With rockfish season near, lure selection is a priority

On the Outdoors

August 22, 1996|By Peter Baker | Peter Baker,SUN STAFF

As summer winds down, some of the most pleasant days of the year will settle over the Chesapeake Bay and its tributaries.

Already, there are signs of the good fishing that should be available in Maryland waters.

Bluefish, although rarely weighing more than 3 pounds, have moved into the bay in good numbers, with catches reported as far north as Worton Point; sea trout have moved as far north as the mouth of the Choptank, and Spanish mackerel are threatening to move north of Smith Point in formidable numbers.

But the staple will be rockfish, which as any bay angler will tell you, are everywhere -- and, for the most part, well fed and healthy.

During the early stages of the fall rockfish season, which opens Friday, Aug. 30, anglers should continue to handle their releases carefully because water temperatures could remain dangerously high during the first few weeks of the fall season.

According to the Department of Natural Resources, when water temperatures are above 70 degrees, rockfish are more likely to die from being hooked, landed and released than when water temperatures are cooler.

Two types of lures that seem to catch fish consistently and can make for easy release are the Rapala Magnums and Silvers and the MirrOlure 112Mr and 133MR series.

All are saltwater versions of crankbaits, with lips that cause them to move from side to side in a tight wiggle and to descend to about 12 feet without the use of weights.

Blue catfish record

Carol Fraley of Thurmont set a state record for blue catfish with a catch of 36 pounds, 8 ounces. The fish measured 40 inches in length and 26 inches in girth.

Fraley was fishing the mouth of Swan Creek near Fort Washington on the Potomac River when the record fish took a cut bait fished on 14-pound test line.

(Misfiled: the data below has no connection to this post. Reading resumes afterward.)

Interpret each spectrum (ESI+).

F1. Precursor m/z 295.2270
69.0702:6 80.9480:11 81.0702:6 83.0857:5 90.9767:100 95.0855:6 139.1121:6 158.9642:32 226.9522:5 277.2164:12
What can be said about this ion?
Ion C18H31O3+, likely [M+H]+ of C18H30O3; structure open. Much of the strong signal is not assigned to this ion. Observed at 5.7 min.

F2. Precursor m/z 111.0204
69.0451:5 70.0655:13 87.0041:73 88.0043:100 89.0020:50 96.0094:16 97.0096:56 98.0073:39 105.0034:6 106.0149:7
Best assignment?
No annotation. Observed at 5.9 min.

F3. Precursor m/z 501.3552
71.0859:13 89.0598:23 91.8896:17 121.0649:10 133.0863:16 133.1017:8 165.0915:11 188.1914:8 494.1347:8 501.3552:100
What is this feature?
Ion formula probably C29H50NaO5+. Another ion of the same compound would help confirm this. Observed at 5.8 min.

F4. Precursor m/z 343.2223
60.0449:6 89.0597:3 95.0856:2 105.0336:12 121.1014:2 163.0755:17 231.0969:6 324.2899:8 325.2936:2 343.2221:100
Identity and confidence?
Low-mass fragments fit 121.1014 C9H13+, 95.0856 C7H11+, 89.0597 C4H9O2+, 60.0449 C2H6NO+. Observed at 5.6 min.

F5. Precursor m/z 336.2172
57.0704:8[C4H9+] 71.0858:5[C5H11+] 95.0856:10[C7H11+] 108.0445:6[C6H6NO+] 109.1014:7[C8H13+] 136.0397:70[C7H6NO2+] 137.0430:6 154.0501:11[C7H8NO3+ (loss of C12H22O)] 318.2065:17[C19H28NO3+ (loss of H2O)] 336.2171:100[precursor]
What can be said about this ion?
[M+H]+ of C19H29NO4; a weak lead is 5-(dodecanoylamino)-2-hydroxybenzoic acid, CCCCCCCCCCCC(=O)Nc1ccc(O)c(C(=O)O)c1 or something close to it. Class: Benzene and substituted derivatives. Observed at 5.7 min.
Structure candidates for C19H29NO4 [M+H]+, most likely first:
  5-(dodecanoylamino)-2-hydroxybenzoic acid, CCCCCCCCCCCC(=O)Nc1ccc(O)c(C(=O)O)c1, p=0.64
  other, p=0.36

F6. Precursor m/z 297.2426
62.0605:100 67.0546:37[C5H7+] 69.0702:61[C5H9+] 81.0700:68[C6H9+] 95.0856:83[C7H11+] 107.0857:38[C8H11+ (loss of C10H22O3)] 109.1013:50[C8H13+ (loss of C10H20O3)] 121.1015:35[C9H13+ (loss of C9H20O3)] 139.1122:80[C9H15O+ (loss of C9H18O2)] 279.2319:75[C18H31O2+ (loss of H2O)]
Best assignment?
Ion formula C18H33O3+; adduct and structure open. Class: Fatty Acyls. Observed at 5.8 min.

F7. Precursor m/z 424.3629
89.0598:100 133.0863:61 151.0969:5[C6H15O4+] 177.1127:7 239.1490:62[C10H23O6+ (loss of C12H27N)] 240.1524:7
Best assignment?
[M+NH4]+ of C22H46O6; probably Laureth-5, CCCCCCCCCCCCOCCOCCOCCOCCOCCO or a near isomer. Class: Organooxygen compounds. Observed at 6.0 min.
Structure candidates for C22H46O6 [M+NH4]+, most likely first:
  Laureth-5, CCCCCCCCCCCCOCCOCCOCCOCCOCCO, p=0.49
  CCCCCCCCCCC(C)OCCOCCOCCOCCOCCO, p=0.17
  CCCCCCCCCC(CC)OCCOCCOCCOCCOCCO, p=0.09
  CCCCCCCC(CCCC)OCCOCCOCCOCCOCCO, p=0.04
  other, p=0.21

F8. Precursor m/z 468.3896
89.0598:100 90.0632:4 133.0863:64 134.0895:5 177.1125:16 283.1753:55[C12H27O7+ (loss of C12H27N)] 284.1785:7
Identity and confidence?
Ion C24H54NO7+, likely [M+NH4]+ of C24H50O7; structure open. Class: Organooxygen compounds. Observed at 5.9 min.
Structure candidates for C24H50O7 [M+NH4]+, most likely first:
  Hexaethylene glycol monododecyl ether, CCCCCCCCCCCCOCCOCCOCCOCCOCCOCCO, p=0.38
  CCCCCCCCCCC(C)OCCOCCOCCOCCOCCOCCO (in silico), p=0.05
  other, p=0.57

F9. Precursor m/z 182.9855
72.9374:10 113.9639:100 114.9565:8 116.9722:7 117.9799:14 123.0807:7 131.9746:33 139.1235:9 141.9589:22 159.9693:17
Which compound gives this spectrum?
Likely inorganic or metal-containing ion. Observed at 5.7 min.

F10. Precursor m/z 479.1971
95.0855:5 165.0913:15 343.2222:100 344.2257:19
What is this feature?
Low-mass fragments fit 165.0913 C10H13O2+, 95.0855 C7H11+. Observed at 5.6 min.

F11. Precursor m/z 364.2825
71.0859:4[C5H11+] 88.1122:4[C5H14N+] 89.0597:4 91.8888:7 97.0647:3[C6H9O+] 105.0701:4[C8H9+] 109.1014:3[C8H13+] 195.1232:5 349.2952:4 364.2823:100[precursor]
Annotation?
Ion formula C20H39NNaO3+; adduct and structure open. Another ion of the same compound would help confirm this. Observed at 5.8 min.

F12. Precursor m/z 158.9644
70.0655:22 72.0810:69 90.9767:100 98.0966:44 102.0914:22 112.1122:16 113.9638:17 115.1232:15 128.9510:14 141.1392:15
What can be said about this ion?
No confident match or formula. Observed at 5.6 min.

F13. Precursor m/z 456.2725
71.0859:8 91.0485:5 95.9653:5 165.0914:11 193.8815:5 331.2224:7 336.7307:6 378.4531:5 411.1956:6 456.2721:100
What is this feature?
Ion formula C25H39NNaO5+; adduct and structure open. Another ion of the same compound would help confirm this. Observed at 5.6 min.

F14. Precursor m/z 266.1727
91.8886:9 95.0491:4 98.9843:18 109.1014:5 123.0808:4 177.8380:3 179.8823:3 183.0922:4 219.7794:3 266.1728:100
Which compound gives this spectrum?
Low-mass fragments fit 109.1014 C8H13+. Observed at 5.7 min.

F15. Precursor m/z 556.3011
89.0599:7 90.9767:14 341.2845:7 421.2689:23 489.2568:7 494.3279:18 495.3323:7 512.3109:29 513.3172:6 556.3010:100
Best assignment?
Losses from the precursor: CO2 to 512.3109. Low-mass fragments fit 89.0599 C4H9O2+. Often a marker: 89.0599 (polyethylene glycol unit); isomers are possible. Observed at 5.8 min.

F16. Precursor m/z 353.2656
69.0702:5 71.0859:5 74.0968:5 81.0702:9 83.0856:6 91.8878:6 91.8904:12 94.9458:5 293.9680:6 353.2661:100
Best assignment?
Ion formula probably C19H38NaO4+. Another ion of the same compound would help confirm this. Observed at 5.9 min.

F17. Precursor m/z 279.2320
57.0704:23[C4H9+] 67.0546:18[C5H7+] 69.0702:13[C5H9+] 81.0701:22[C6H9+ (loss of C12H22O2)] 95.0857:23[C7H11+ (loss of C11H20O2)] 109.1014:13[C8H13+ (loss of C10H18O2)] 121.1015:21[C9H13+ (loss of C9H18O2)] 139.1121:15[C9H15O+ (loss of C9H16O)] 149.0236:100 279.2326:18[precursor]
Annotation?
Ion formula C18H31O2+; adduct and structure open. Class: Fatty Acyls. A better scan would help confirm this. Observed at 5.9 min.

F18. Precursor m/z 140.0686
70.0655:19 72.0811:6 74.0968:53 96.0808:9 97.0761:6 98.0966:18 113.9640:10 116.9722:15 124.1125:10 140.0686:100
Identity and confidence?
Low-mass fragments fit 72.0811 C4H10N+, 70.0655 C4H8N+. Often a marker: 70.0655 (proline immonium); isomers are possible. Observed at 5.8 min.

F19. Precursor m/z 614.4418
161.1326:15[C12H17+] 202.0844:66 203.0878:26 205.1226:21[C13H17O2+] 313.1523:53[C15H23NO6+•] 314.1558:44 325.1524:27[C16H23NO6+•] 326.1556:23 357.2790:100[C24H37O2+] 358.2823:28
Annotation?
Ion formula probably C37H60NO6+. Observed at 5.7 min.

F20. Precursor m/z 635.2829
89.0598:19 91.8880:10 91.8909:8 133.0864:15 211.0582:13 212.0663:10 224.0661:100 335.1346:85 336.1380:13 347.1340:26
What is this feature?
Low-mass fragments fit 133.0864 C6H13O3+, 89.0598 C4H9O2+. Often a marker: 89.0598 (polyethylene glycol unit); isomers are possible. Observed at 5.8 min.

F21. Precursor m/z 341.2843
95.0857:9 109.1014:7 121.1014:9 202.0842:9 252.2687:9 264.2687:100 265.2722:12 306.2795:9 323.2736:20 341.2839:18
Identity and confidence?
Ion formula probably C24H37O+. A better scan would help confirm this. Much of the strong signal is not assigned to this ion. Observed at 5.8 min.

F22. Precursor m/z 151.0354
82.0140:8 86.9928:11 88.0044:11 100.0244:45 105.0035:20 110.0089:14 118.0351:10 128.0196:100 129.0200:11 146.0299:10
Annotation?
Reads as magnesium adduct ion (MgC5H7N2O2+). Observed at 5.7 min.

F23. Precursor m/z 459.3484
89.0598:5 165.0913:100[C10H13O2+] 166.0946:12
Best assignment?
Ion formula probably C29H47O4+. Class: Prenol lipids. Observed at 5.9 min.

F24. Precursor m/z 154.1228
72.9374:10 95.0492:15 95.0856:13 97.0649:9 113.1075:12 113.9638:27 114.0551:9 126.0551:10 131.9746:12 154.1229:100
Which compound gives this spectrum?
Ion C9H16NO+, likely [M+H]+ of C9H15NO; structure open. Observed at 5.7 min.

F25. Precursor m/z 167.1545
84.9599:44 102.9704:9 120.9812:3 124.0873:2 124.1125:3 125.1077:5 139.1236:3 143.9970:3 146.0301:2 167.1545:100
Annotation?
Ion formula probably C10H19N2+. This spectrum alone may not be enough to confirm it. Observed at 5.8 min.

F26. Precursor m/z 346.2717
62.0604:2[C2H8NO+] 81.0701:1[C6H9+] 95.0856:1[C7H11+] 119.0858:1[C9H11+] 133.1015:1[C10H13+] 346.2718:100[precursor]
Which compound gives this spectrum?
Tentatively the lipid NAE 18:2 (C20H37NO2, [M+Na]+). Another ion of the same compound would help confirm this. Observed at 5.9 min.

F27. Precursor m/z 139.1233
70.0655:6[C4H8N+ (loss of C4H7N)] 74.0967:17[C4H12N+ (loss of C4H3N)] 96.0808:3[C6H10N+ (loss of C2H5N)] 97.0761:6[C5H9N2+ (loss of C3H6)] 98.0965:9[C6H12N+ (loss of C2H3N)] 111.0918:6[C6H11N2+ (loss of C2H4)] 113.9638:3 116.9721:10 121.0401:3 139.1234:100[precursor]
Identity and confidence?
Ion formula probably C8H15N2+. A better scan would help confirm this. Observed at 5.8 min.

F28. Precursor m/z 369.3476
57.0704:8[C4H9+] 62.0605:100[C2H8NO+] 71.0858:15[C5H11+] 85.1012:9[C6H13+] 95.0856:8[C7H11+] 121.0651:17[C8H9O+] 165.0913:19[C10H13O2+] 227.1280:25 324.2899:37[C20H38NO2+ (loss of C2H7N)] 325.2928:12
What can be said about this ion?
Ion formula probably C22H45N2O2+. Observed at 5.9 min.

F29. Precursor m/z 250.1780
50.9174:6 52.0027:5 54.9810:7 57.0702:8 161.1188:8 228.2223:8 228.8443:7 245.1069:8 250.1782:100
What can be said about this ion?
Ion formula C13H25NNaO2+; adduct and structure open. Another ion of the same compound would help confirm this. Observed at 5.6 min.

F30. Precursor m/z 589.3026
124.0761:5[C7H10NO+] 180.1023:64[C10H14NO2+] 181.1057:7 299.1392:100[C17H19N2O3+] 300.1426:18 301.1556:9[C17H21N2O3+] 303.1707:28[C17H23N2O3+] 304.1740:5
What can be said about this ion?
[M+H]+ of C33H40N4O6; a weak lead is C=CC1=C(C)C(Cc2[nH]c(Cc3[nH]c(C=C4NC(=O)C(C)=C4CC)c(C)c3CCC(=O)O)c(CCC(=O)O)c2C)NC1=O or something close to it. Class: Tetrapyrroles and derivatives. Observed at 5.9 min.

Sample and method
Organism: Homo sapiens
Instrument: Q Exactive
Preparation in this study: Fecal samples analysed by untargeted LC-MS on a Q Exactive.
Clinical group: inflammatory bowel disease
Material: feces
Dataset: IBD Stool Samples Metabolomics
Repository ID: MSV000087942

Rockfish clarification

Maryland's fall rockfish season for tributaries of the Potomac is the same as that for its portion of the Chesapeake Bay -- Aug. 30-Nov. 17 -- with an 18-inch minimum, two fish per day.

The Potomac River Fisheries Commission season for the mainstem of the Potomac is Sept. 14 to Dec. 15.

Tuna trouble

Recreational anglers fishing for yellowfin tuna in the waters off Ocean City are reminded that the season for bluefin tuna has been closed by the National Marine Fisheries Service, and should use care when catching and releasing bluefin.

The DNR has received complaints that some anglers have been gaffing bluefin in order to recover leaders and lures before releasing the fish.

A better procedure would be to use a de-hooker or to cut the leader once it has been established that the catch is a bluefin.

According to DNR, the simplest way to identify a yellowfin is to check the length of the pectoral fin, which on the yellowfin is long and extends to a point under the second dorsal fin. The second dorsal fin also is longer on yellowfin.

Fishing updates

Chesapeake Bay: In the Upper Bay, bluefish can be found along the Eastern Shore from the Bay Bridge to Worton Point, with the Love Point area getting the most attention and the most bites on red or natural surgical hoses. Catfish action continues to be very good, with shallows off Tolchester, Hawk Cove, Turkey Point and the mouth of the North East River top locations. White perch remain consistent over shell bottoms in the mouth of the Patapsco, Chester River, 7-Foot Knoll, Snake Reef and Podickory Point. Good largemouth bass fishing on the Susquehanna Flats.

In the Middle Bay, bluefish to 3 pounds have moved into the area in good numbers, with the eastern side of the shipping channel the best bet from the Diamonds to the CR Buoy. Best lures are medium-sized spoons and surgical hose. Sea trout catches have picked up at the mouth of the Choptank, but croaker reportedly are off.

In the Lower Bay, sea trout mixed with bluefish to 3 pounds have been abundant throughout the region, with the Mud Leads, Middle Grounds, Triangle, Buoys 72 and 74 and the lower section of Tangier Sound best bets. Flounder to 16 inches have been taken from the same areas, with edges the best locations. Spanish mackerel can be encountered as far north as Cedar Point, but Smith Point area has been the best choice.

Susquehanna River: Catfish to 6 pounds on clam snouts and chicken livers. Good smallmouth bass action on crankbaits and spinnerbaits fished on the edges of moving water near wood, rock or grass current breaks.

Tidal Potomac River: Good largemouth bass action at Washington Channel, Wilson Bridge gravel pits, Pomonkey and Little Hunting Creeks, Pohick Bay, Potomac Creek and Mattawoman Creek.

Liberty Reservoir: Striped bass to 9 pounds in the shallows just above Route 26 bridge and off Oakland Point. Crappie around the beaver huts; yellow perch in 8 to 12 feet of water.

Prettyboy Reservoir: Good white perch action for spinner-nightcrawler trollers over deeper channels. Perch range from 12 to 20 feet down.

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